Having just received Pedro's ( Dao Teas ) bag of samples in the mail, I was eager to give this Balhyocha a try. Thanks go's to Pedro and Matt ( Mattcha's Blog ) who are sponsoring this event. Between this tea tasting, the book club and his regular posts, Matts got his work cut out for him. Matt and Pedro are having an online tasting of Korean teas of which I am one of the lucky ten people that are participating.

This tea was made in 2009 by Tea Master Kim Jong Yeol, grown in the Hwagae Village, South Korea. Pedro sources all of Dao Teas offerings himself, directly from the Tea Masters. Pedro doesn't have a huge selection but what he has is a fairly nice selection of Korean teas that all of which are handmade using time honored, traditional techniques. Balhyocha is an oxidised ( Yellow Tea ) This should be interesting, Ive only had three Korean teas previously and all of those were green teas.

First things first, the dry leaf is a very deep, dark, roasted brown color, with the some of the leaves edges turning a rich burnt sienna color. An intense aroma of malted grain and chocolate, with the slightest touch of fruity raisin. The leaves are quite long, chunky and thick. What that tells me is that there is a lot of flavor packed in those leaves that typically results in many, many infusions. Leaves with these characteristics usually require at least one infusion just to get them to open up a little. So, the first pot is a teaser for what's to come in later infusions.

The recommended brewing method suggests using 175 degree water. O.K. I,ll give it a shot, I would have thought hotter water would be needed to pull the flavors out of these stout leaves. The aroma wafting from the pot is very nice, malted grain (cereal) chocolaty, a tad fruity. The tea brews a yellow cup with a touch of amber, judging by the color of the dry leaf I was expecting something a little more reddish, brown.

Very nice! The flavor leans very much toward cereal and chocolate, reflects it's aromas very well. No astringency at all, very slightly sweet. In some ways the Balhyocha's aroma is reminiscent of a China Congo, but then again it's in a category of it's own.'s a nice tea but it just isn't delivering what I would consider fully saturated flavors, just a little tame. Resorting to using hotter water and longer infusion times in an attempt to get a little more flavor out of the leaf turned out to be of no avail, the teas already fading.

Intuition is telling me I didn't coax from these leaves everything they had to offer, could this have been caused by the tea being a year old? Improper brewing? I,m gonna have to buy a bag of this so I can get a better grasp of Balhyocha's flavors and brewing requirements.

It's a great day for tea tasting, first hint of Autumn in the air, pouring rain the entire day. I,m beginning to see how Korean teas are made in such a way as to coax the best attributes of each plucking, 1st, 2nd, 3rd etc. The tea makers probably varying the various stages of tea production to maximize each pluckings potential. The Balyhocha's leaf is much larger than Ujeon, Sejak or Jungjak so it makes sense that the leaf would need partial oxidation as there would be little of the fresh green tea characteristics remaining in the leaf at this stage of it's growth.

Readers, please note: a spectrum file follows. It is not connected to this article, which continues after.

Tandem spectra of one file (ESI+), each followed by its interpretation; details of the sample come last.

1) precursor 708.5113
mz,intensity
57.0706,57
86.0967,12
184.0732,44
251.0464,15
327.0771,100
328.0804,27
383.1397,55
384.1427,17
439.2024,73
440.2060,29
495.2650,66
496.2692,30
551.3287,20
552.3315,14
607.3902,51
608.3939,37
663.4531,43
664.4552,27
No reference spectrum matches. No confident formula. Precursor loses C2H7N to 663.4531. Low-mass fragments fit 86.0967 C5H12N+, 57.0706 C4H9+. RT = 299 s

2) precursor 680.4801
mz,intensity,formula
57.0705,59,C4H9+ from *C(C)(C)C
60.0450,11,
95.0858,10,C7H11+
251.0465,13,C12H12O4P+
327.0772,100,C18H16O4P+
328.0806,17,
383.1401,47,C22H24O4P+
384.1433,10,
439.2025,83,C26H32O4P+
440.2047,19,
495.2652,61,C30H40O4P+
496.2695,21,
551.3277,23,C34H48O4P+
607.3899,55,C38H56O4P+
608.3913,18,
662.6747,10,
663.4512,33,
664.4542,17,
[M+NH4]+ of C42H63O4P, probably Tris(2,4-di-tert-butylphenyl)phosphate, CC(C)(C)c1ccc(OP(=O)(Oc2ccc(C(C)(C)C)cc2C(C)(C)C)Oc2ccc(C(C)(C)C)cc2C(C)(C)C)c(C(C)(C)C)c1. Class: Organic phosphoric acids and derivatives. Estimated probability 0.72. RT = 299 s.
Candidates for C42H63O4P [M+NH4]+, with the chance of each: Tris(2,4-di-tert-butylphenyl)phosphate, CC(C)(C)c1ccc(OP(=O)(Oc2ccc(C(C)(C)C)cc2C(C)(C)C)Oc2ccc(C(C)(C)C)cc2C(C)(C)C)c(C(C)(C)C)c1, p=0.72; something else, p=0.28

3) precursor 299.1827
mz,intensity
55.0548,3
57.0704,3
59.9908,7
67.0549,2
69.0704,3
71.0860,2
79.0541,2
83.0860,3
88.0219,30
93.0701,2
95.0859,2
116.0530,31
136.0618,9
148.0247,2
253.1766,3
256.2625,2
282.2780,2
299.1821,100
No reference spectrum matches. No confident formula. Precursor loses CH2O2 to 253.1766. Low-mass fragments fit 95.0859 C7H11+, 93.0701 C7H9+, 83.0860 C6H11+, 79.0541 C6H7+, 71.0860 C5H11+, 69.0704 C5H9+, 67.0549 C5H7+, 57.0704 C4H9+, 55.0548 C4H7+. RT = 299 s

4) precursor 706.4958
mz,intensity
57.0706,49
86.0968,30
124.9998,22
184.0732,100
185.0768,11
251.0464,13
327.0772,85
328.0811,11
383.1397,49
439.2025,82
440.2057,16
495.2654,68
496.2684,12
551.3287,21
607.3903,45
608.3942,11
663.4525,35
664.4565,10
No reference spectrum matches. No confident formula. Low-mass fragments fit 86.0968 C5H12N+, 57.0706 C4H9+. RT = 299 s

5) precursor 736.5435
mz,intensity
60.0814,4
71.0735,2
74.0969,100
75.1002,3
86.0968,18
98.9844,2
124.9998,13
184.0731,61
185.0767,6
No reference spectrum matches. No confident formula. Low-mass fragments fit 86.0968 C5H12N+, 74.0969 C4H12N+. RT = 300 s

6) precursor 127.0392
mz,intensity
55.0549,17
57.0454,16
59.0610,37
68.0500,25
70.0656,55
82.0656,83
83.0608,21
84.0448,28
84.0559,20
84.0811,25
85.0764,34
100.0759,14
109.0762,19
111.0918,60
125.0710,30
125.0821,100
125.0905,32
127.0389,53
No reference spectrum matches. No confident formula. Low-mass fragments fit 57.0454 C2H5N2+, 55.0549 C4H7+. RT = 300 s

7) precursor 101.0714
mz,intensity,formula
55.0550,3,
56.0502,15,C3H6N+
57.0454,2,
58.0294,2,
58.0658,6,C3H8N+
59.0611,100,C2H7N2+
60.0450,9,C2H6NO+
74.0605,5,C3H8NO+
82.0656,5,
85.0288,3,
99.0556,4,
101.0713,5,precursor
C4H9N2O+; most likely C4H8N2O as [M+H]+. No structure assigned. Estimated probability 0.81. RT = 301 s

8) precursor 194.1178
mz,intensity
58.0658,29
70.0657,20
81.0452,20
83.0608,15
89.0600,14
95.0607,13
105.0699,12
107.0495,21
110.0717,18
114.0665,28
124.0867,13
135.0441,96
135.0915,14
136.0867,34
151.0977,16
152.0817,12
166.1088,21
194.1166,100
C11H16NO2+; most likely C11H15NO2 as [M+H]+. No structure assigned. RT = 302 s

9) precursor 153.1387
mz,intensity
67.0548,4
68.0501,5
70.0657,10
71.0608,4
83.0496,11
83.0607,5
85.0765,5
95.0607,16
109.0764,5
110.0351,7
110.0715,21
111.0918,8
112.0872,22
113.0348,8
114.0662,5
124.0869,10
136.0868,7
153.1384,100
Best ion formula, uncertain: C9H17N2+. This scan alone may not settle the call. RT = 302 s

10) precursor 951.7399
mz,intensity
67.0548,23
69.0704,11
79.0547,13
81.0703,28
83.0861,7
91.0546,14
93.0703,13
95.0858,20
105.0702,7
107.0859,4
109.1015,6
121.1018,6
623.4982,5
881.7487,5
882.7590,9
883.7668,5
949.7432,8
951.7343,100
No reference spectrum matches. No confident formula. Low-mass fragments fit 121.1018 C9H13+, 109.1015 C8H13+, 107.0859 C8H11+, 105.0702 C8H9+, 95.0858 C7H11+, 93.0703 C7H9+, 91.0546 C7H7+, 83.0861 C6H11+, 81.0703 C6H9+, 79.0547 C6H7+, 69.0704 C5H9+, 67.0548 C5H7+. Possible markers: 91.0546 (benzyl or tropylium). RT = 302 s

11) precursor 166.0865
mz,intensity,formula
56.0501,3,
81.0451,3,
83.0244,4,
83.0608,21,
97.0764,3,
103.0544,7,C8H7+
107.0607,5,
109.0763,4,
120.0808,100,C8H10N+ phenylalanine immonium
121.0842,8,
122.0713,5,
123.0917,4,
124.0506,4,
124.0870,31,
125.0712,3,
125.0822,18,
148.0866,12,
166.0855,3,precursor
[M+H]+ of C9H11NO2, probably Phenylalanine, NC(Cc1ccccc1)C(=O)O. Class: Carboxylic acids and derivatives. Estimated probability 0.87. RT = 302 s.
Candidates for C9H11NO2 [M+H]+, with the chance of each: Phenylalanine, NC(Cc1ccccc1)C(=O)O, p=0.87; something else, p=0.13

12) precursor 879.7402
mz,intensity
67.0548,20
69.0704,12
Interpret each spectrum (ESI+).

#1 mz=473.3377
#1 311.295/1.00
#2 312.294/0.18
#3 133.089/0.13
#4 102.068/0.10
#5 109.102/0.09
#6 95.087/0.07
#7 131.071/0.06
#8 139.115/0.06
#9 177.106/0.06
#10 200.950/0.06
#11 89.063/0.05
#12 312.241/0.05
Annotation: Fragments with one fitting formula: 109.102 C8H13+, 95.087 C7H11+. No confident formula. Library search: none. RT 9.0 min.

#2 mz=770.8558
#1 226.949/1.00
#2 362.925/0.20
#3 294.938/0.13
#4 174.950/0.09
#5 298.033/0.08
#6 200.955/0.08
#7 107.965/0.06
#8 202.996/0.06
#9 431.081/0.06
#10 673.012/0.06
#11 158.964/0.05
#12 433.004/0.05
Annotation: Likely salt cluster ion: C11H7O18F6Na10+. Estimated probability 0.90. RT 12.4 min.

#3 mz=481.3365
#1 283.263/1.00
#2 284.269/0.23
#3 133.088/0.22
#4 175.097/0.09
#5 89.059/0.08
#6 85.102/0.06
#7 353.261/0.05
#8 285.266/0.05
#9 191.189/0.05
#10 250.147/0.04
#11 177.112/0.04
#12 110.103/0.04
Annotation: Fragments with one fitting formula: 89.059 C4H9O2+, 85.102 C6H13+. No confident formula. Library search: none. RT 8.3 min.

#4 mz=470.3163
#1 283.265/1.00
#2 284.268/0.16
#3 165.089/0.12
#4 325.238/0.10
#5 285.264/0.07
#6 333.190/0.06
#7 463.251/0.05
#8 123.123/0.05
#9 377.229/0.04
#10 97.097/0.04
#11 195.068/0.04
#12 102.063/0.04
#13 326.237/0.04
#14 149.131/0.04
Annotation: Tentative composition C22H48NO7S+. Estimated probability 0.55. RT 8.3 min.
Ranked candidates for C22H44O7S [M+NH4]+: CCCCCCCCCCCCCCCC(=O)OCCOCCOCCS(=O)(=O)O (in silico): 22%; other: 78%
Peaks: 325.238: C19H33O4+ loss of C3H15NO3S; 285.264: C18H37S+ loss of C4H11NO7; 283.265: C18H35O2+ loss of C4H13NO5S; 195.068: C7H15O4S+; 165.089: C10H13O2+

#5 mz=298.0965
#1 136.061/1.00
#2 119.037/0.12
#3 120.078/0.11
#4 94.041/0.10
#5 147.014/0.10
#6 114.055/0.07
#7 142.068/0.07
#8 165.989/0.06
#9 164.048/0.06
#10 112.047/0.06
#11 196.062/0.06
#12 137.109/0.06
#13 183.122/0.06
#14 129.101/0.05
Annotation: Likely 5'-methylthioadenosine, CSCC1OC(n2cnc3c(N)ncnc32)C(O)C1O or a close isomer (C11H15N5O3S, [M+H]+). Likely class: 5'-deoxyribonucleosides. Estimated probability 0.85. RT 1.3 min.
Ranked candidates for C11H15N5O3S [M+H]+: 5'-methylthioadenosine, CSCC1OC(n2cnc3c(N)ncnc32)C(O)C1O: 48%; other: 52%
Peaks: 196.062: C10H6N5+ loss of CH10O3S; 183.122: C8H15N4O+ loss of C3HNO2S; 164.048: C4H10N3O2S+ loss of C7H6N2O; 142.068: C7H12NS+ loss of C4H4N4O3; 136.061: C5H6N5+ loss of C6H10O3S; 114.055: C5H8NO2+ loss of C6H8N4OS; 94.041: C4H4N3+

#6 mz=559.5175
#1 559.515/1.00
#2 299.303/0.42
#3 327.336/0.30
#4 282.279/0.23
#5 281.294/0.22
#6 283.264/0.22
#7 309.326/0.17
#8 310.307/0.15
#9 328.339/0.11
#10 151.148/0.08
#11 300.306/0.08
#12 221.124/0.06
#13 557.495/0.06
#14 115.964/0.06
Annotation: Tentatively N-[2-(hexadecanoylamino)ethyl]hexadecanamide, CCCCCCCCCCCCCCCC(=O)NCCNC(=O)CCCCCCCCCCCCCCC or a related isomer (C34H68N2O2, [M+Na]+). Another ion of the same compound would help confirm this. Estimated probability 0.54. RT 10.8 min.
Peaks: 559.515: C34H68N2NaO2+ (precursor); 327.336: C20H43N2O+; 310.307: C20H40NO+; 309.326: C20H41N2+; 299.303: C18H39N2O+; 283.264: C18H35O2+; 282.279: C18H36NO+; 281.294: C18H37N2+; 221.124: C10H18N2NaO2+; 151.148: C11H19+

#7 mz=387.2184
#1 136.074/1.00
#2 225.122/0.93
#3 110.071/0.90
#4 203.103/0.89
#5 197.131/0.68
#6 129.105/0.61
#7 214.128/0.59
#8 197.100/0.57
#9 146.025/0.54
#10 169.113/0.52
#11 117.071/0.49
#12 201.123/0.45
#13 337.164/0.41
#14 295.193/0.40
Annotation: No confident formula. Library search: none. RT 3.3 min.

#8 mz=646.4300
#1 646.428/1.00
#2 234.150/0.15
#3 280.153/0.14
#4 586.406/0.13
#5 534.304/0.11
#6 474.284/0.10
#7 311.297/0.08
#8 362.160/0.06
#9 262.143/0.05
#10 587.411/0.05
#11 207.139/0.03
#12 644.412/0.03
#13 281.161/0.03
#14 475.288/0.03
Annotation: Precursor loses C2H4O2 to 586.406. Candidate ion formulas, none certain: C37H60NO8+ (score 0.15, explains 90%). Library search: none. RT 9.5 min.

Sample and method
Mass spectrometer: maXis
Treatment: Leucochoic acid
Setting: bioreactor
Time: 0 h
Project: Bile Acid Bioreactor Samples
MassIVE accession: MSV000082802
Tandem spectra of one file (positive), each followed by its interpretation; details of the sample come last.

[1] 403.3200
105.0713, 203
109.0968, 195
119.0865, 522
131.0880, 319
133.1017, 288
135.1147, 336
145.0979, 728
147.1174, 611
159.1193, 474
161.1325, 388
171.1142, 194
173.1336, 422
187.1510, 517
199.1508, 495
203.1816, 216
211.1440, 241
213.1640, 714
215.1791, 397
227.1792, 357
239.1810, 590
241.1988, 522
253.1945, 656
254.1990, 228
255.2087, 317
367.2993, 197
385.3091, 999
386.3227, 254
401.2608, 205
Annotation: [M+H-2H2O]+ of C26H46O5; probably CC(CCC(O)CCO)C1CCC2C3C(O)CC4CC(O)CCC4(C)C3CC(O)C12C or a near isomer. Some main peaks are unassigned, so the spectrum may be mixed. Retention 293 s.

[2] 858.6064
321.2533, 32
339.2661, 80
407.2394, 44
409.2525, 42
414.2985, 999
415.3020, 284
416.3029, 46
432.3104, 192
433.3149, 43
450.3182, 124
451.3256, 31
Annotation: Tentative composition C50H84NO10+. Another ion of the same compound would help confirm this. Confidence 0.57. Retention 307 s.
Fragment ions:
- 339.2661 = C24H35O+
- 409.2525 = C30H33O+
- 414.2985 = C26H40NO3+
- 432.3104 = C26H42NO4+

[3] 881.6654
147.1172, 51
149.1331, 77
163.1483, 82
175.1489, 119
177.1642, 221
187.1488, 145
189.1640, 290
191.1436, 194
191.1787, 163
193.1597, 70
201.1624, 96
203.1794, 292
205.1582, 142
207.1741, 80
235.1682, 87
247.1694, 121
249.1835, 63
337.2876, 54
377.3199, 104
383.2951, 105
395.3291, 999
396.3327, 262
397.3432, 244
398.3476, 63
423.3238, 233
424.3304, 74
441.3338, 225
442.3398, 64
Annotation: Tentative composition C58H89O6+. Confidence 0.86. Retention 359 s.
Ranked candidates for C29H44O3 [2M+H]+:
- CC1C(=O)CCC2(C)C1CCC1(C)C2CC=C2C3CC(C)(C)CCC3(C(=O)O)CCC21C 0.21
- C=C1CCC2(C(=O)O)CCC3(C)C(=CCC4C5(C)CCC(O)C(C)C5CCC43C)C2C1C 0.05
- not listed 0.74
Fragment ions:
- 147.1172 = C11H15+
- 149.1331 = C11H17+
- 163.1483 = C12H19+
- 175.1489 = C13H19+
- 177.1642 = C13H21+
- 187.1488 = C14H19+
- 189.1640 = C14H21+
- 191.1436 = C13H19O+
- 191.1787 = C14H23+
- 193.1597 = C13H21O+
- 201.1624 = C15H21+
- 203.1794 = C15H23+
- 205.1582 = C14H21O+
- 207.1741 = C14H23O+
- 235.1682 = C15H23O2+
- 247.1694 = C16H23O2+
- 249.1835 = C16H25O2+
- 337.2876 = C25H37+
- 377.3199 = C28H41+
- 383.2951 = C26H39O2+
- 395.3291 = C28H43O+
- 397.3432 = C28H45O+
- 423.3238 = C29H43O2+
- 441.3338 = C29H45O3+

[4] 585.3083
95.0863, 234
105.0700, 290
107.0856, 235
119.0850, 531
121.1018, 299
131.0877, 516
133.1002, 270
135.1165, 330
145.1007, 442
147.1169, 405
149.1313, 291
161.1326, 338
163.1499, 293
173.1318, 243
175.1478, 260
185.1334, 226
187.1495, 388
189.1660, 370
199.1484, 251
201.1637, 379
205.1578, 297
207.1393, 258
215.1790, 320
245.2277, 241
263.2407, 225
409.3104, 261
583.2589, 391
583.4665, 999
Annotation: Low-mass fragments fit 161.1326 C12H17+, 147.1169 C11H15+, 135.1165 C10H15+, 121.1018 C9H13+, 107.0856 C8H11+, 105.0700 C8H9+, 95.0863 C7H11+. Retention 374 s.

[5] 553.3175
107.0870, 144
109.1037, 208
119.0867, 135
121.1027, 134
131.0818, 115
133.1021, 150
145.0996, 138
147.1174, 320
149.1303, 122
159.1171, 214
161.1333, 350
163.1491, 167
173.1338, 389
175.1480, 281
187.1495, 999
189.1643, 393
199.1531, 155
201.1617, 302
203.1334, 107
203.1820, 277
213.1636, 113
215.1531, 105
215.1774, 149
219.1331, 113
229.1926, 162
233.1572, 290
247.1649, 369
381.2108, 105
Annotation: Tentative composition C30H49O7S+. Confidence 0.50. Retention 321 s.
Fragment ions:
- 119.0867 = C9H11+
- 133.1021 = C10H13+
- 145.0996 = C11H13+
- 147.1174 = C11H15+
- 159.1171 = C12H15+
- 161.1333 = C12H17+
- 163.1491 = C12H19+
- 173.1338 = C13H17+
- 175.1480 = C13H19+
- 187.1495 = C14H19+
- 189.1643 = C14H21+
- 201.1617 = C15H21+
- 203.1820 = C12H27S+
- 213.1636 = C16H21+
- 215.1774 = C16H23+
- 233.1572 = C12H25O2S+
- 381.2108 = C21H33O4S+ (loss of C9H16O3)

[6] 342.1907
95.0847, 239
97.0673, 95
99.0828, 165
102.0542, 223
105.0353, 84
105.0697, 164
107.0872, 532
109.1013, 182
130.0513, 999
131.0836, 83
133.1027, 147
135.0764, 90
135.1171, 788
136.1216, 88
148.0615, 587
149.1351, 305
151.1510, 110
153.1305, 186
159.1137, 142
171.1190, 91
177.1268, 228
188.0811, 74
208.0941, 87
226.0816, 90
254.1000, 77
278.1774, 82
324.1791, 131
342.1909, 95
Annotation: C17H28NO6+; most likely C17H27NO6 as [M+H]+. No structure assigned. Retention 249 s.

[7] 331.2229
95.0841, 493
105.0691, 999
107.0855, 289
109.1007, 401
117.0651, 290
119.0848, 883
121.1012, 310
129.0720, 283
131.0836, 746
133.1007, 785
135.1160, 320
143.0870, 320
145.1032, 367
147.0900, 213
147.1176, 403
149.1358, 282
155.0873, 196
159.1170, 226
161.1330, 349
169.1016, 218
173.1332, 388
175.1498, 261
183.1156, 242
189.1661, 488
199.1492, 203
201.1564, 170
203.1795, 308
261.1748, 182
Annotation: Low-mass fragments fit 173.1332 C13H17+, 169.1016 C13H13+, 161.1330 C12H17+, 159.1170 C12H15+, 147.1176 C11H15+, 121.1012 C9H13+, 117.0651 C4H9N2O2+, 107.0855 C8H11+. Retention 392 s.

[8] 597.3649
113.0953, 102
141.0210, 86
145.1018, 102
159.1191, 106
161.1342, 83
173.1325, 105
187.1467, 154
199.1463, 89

Thanks again Matt and Pedro! I,m looking forward to trying the other samples.

August 30, 2010

2010 Dong Cheon Hwagae Valley Ujeon

Saving the "best" for last and letting Petr's Shiboridashi have the honors we have Dong Cheons Ujeon. Courtesy of Tea Trekker, A big "Thank You" go's to Bob & Mary Lou Heiss for their generosity. Having had both the Jungjak and the Sejak and realizing how different those two teas were I didn't know what to expect from the Ujeon. This Ujeon was made from the second spring pluck (mid April) the Sejak from the third spring pluck, the Jungjak from the fourth. All three teas are made from the exact same semi wild organic tea bush's grown in the Hwagae valley. So..... the waters been boiled, tea tables set,  let the session begin.

The Ujeon is the most expensive of the three Korean teas currently offered by Tea Trekker. At $60.00 for a canister containing ten 3.3 gm. packets.  It's evidently "worthy" of special packaging. Is this tea worth such a lofty price? In my opinion, it's worth every penny. But having said that, this is a tea I would buy rarely and only for special occasions. Sometimes you've just gotta set limits.

 The Ujeon is a much finer, smaller leaf than the Sejak or the Jungjak, which is to be expected. The dry leaf has a rich but delicate silvery, green color. Very fresh, slightly sweet vegetal aroma with traces of cherry blossoms and the tenderest, young, pine. The teas aroma has such depth, clarity and balance. It really does remind me of fresh spring meadows. This tea is special! Lighter and cleaner than the Sejak or Jungjak, almost feminine in it's nature. A little more crisp and savory than the other two teas. In both the Sejak and the Jungjak the cereal or malted grain flavors and aromas are much more prevelant, the Ujeon contains these aspects as well but very subtle. The Ujeons berry flavors are more delicate and understated compared to either the Sejak or the Jungjak. The aftertaste is quite persistent, lasting long after the teas been drunk.